Florida HBCU Students Sue State for Alleged Discriminatory Underfunding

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Students at Florida A&M University (FAMU) filed a federal class-action lawsuit against the state for allegedly underfunding the public, historically Black institution for decades.

In the suit, the group of six students argues that the state has long discriminated against FAMU by neglecting to provide equitable funding to it and other historically Black colleges and universities (HBCUs) compared to predominantly White institutions (PWIs). 

“Throughout its history and up to the present day, Florida has purposefully engaged in a pattern and practive of racial discrimination, principally through disparate funding, that has prevented HBCUs, including FAMU, from achieving parity with their traditionally White institution counterparts,” the complaint reads.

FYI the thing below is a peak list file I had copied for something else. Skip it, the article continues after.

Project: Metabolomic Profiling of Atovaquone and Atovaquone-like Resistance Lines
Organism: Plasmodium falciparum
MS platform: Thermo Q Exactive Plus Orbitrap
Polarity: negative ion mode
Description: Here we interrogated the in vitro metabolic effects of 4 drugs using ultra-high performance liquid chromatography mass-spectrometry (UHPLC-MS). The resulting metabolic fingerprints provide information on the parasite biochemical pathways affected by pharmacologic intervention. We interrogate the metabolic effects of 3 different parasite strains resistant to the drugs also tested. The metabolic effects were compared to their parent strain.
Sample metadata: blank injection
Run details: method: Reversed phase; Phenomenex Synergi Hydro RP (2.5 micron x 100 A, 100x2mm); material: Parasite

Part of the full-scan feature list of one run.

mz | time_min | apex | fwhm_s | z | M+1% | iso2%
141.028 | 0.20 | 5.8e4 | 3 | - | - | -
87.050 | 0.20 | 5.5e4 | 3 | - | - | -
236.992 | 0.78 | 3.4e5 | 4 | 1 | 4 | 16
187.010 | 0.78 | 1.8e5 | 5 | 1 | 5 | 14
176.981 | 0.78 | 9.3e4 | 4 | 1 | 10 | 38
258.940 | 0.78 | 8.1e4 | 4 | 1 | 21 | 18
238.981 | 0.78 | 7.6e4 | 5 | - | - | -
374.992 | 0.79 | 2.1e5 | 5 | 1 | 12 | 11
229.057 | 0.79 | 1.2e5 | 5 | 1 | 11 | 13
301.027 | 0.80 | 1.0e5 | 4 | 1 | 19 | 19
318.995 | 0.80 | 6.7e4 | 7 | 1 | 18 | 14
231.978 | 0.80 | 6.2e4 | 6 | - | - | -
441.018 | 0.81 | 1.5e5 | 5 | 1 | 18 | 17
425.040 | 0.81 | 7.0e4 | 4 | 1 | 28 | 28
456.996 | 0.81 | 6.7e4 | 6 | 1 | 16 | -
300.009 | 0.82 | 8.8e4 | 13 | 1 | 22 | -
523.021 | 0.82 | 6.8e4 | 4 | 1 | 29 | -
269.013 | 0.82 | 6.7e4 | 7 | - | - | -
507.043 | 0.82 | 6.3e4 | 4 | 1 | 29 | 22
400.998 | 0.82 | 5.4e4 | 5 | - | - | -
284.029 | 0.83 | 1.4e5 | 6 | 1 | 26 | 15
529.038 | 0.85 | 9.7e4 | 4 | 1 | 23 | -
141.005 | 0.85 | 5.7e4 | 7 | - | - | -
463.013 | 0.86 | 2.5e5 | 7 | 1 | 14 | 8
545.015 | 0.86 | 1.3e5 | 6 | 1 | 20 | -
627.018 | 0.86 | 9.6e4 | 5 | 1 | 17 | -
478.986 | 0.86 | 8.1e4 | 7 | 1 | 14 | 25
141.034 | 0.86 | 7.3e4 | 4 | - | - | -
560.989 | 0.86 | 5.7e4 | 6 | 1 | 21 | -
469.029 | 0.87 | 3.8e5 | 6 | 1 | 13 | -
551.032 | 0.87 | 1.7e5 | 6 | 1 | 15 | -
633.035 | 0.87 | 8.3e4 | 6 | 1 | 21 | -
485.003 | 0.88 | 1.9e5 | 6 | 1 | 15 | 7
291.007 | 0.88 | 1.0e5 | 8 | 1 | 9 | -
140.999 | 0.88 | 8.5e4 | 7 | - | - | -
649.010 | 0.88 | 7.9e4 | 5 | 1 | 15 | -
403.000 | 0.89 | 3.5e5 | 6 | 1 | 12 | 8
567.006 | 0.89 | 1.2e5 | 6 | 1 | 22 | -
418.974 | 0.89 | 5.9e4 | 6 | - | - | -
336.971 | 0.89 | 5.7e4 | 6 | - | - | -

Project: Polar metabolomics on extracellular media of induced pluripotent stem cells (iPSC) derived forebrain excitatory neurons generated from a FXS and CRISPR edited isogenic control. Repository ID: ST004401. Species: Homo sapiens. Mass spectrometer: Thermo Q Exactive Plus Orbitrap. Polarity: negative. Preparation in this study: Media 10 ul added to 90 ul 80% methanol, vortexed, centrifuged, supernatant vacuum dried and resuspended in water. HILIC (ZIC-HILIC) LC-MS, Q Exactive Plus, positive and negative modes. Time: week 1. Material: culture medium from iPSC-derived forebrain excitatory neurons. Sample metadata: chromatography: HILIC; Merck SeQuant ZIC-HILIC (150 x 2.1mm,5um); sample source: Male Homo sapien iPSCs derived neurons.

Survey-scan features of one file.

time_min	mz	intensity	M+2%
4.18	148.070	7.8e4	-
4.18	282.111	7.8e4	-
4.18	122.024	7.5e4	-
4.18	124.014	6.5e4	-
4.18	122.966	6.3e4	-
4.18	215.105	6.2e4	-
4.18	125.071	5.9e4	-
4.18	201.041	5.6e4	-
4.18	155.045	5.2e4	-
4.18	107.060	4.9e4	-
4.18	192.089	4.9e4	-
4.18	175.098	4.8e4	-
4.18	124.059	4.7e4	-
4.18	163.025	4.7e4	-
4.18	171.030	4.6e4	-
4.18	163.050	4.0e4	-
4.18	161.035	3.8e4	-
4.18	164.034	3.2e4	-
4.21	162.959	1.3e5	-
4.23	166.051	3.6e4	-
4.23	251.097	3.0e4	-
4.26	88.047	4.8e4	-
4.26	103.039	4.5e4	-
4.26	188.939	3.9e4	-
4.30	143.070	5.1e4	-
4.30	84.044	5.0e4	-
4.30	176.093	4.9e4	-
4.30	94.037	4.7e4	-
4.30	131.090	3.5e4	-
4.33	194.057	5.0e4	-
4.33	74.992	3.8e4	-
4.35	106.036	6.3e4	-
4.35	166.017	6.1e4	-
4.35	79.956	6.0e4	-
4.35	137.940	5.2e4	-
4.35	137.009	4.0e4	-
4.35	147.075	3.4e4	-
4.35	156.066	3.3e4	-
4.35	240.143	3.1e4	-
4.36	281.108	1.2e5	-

The lawsuit alleges that from 1987 to 2020, FAMU received approximately $1.3 billion less per student in state funding compared to the University of Florida, the state’s only other land-grant university. Per the complaint, the disparity violates the equal protection clause of the 14th Amendment and Title VI of the Civil Rights Act of 1964, which prohibits discrimination based on race, color, or national origin for any program that receives federal funding.

Along with the disparate funding, the plaintiffs argue that the state allowed other institutions to unnecessarily duplicate FAMU’s academic programs, which drove down enrollment. The students are urging the court to appoint a special mediator to help determine a remedy for the alleged violations.

The stated goal of the complaint is to ensure that FAMU archives parity with PWIs in the state within five years. The university itself is not named in the suit and has yet to comment on the situation.